Joe Palange never expected the Browns to draft his good buddy Baker Mayfield. Especially when they had the No. 1 pick in 2018 after going 0-16.
But Palange never doubted the “dude” he loves “to death” and the team he grew up passionately cheering and defending would be a perfect fit.
“He’s always felt that it’s him vs. the world, and that’s how Cleveland is,” Palange told The Chronicle-Telegram on Saturday in a phone interview. “I’ve always told him he would love it here.
“I shared a whole lot more with him about the culture of Cleveland than the Browns. But I definitely had made more than one comment about how Browns fans are obsessed with the Browns. For better or worse, I guess.”
Mayfield has repeatedly brought up Palange during interviews to say he knew of Cleveland’s passion before coming to town. Palange went to St. Edward High School and spent a couple of years as Mayfield’s teammate at the University of Oklahoma sticking up for his hometown and home team.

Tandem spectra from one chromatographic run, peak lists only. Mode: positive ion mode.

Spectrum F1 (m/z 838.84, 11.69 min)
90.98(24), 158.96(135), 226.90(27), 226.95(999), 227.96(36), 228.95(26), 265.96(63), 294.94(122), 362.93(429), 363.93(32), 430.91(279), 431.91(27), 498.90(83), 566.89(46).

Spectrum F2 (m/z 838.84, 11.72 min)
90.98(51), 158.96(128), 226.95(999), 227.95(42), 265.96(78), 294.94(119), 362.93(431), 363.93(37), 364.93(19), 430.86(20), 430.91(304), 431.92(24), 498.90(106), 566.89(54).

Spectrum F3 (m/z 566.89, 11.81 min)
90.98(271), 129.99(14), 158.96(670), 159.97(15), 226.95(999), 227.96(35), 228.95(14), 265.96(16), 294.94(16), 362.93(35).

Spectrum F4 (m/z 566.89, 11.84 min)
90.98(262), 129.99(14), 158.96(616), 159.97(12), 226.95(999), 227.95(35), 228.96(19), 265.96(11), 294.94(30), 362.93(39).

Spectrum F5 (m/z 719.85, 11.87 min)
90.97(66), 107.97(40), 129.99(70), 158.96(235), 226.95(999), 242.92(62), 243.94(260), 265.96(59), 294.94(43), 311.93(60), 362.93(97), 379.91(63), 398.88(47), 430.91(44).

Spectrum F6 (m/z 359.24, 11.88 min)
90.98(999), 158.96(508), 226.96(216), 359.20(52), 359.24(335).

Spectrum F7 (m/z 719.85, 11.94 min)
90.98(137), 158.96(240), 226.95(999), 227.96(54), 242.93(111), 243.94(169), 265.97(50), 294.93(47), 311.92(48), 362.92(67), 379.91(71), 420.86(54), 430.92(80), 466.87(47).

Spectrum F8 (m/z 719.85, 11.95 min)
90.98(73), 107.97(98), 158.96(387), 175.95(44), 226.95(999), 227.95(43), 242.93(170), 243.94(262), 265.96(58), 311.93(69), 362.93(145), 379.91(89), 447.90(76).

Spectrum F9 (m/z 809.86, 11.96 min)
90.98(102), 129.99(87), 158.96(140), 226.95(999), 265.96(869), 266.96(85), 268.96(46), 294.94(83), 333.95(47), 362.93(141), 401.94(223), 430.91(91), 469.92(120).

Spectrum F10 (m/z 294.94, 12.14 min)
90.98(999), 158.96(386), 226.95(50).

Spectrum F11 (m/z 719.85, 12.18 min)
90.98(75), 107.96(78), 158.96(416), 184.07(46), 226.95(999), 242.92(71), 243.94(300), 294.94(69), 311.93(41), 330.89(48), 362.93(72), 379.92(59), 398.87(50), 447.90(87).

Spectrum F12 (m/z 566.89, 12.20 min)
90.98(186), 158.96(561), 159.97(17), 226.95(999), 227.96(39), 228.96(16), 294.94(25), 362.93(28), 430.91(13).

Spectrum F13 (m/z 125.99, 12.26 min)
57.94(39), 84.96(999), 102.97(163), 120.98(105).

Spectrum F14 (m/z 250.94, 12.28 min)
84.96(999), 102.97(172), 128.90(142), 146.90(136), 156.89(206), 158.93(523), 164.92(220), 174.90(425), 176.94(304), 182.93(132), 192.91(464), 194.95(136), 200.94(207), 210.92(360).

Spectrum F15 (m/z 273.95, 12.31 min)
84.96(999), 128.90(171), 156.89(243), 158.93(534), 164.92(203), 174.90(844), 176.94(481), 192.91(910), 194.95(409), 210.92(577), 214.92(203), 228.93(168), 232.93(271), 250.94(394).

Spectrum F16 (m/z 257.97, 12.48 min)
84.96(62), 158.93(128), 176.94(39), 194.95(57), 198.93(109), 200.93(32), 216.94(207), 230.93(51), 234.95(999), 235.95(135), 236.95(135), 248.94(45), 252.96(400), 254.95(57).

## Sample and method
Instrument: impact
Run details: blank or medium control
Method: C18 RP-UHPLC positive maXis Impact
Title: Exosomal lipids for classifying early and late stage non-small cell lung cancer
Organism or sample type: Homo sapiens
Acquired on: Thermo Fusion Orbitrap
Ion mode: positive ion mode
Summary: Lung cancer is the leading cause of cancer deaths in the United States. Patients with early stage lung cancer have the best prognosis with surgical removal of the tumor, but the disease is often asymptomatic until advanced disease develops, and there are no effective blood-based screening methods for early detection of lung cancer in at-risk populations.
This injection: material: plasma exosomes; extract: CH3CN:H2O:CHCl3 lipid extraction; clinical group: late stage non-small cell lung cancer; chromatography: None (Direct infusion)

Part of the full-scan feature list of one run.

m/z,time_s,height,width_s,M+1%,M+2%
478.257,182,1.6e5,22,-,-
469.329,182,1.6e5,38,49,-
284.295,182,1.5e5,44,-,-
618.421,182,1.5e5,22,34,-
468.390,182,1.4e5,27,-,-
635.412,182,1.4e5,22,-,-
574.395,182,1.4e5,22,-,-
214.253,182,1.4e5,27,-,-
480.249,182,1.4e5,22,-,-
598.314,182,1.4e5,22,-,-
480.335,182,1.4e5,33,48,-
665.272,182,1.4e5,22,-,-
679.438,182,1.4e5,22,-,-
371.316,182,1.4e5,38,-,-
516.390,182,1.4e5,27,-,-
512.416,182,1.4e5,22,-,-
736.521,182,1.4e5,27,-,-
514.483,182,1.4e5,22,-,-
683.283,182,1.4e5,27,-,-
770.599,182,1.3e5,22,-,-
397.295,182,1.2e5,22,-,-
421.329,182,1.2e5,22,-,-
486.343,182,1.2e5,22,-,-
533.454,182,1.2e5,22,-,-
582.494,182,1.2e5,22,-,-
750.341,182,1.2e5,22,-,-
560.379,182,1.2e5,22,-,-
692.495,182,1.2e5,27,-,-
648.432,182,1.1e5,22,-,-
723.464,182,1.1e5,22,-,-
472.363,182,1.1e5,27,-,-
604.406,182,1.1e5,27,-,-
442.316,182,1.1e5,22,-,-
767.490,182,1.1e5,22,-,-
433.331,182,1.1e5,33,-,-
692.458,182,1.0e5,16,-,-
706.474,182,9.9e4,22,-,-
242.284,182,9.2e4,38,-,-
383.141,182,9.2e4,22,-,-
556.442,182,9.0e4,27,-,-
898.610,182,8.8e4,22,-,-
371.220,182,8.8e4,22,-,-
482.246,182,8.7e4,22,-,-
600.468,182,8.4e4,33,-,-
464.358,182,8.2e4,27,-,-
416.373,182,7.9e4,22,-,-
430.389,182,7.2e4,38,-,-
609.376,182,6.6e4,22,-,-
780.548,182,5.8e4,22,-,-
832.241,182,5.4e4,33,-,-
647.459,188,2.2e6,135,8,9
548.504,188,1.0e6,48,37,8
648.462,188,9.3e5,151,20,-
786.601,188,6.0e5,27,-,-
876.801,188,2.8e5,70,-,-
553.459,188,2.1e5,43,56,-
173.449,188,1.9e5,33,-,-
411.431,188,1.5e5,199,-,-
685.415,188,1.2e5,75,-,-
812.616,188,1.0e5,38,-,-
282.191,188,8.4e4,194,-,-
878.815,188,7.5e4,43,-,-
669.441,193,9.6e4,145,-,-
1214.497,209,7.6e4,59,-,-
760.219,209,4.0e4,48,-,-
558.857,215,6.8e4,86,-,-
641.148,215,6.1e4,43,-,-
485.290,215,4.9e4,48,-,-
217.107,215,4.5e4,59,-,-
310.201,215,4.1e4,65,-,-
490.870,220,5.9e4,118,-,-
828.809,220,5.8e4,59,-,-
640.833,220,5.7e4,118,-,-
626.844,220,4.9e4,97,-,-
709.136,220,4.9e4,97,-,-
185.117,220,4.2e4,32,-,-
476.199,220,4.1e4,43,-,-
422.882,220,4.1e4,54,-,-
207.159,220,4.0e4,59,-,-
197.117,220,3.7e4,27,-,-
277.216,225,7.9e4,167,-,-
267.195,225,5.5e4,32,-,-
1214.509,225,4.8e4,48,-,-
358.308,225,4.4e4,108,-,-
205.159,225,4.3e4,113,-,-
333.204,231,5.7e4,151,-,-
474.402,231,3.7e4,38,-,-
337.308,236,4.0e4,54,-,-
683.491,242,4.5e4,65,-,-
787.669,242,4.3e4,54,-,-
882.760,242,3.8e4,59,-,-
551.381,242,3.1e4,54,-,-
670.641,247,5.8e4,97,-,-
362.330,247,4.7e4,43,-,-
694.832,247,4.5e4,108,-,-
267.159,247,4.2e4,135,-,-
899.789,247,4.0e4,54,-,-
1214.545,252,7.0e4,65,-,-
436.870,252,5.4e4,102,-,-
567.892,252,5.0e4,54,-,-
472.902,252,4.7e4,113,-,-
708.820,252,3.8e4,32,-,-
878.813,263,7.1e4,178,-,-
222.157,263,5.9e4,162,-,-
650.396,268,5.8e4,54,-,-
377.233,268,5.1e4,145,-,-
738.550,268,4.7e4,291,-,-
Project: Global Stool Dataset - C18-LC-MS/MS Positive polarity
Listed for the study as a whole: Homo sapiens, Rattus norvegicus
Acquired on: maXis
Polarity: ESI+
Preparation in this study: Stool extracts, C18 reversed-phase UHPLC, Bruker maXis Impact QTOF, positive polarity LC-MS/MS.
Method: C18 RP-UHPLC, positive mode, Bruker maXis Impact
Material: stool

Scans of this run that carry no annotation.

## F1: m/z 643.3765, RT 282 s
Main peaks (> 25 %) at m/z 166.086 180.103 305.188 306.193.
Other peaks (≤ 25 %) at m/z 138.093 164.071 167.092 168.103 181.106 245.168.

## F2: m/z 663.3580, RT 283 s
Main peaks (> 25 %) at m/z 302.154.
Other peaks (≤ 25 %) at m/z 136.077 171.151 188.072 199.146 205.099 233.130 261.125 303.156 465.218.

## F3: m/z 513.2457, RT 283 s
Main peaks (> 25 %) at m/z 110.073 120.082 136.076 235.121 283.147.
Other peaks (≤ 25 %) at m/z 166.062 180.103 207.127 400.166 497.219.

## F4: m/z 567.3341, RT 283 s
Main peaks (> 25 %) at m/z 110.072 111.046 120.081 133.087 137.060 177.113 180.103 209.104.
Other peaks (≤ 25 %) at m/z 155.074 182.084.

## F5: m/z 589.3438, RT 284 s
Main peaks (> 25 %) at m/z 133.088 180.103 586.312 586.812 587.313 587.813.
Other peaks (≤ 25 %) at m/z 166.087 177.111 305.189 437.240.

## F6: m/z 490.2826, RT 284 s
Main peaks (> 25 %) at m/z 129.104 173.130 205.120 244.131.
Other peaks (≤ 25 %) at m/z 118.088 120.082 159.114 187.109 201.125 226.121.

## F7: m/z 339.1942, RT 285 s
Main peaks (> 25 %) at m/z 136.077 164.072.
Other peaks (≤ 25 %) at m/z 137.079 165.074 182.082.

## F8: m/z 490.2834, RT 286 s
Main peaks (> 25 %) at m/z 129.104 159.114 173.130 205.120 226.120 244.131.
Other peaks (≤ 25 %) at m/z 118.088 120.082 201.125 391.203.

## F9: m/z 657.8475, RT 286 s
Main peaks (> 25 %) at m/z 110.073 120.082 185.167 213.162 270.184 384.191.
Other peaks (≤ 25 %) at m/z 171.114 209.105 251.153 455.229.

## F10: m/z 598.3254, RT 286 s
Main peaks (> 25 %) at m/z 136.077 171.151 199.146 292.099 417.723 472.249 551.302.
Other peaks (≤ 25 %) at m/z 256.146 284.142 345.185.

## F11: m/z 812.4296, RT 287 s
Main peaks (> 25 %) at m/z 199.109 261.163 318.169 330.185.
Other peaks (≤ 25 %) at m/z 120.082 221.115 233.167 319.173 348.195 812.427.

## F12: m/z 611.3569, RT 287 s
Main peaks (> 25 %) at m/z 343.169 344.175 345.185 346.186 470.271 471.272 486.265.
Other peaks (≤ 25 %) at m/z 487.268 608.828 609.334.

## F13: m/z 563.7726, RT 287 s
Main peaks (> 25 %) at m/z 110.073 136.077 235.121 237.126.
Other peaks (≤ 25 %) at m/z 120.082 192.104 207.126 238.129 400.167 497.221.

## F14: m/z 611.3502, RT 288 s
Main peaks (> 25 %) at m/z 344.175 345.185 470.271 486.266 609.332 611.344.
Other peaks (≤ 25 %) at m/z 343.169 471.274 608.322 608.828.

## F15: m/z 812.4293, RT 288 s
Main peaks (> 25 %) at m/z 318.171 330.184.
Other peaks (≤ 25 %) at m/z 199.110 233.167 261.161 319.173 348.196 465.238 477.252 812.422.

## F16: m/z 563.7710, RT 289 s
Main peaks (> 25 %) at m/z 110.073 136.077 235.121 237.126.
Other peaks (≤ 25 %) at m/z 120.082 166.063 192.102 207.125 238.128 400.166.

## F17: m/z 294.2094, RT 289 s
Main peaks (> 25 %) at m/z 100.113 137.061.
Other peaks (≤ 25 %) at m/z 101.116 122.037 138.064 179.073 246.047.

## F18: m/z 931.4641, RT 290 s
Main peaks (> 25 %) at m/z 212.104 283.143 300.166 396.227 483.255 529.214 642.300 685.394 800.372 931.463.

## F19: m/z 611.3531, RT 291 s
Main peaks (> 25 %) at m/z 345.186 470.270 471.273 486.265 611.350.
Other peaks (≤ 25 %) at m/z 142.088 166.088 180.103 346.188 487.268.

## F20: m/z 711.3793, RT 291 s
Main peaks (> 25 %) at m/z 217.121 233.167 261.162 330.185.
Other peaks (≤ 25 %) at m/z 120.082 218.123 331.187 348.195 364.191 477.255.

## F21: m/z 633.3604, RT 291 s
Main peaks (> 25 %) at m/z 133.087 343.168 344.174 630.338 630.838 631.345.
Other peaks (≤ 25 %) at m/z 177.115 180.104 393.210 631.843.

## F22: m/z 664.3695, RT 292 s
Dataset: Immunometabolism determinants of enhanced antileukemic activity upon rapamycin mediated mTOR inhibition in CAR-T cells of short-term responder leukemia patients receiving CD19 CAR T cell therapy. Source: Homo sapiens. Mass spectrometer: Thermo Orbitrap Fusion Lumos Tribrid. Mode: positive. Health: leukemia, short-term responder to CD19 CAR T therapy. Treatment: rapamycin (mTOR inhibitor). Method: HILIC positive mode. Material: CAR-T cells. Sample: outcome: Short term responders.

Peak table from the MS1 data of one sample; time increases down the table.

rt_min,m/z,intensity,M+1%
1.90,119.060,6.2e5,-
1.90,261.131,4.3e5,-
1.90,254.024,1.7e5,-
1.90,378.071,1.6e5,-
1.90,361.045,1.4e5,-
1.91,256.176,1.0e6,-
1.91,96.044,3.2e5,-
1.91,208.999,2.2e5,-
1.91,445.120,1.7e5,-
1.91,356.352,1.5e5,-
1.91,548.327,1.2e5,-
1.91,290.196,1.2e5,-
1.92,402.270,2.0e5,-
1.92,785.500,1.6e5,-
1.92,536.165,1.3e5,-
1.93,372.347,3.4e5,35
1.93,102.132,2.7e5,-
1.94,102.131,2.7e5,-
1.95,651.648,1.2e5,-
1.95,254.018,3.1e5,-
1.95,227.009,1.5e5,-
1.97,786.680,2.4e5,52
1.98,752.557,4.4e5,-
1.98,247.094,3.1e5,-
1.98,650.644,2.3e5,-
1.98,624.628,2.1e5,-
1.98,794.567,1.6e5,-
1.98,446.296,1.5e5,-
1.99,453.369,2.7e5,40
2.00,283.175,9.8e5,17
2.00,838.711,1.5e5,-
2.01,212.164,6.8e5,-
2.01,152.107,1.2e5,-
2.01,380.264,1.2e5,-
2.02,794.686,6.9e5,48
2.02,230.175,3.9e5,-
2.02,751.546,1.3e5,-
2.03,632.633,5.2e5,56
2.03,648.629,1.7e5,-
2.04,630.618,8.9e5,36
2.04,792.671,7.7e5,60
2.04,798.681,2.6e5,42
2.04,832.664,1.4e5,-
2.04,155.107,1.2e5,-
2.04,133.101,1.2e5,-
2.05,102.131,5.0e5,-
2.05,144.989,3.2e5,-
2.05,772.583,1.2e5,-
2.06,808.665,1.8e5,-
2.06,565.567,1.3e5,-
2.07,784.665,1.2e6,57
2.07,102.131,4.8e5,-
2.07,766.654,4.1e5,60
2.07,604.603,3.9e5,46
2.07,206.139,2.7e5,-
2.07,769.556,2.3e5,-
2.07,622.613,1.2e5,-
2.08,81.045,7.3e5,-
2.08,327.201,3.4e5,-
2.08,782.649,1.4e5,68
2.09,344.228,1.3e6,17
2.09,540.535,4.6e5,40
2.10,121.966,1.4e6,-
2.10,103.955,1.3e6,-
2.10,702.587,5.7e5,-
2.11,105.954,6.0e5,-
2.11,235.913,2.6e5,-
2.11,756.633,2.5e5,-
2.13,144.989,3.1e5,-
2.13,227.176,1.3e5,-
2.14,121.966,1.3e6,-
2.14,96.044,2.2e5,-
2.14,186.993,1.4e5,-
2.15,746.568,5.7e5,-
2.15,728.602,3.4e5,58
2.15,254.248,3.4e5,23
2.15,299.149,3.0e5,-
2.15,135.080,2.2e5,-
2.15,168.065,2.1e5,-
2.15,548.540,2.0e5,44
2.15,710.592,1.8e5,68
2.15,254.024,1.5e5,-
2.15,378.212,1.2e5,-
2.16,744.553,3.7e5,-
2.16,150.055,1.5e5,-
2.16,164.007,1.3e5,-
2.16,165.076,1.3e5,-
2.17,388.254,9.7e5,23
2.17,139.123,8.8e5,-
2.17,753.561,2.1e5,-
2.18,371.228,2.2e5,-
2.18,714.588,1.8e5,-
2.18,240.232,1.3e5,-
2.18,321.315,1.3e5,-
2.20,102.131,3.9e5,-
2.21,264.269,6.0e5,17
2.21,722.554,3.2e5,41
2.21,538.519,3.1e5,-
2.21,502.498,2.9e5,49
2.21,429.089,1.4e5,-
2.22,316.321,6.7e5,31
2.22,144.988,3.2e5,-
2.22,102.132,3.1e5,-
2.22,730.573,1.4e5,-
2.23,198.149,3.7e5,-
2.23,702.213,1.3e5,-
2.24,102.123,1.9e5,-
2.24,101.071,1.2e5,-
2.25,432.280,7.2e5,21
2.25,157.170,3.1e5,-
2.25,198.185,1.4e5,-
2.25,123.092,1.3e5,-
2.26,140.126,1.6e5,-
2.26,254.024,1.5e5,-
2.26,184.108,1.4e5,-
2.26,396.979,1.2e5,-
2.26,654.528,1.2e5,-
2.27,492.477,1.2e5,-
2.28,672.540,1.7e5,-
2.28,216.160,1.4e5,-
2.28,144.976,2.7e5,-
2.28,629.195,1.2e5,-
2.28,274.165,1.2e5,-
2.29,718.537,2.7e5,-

In his third season, Mayfield has stoked the fire among the faithful, leading the Browns to 11 wins and their first playoff appearance since 2002. He’ll try to snap the organization’s 17-game losing streak in Pittsburgh on Sunday in prime time without coach Kevin Stefanski and left guard Joel Bitonio, who tested positive for COVID-19 on Tuesday.
“Out of nowhere he’s making the Browns a really great team and I’m glad to have him as a friend and I enjoy watching it,” said Palange, who lives on Cleveland’s west side and is a union construction worker.
Mayfield got a glimpse of the enthusiasm of Browns fans when he came off the bench as a rookie to snap a 19-game winless streak on a Thursday night vs. the Jets, opening fridges of Bud Light across the city and igniting a party. Ending the playoff futility with a 24-22 win over the Steelers last Sunday at FirstEnergy Stadium took the excitement to another level.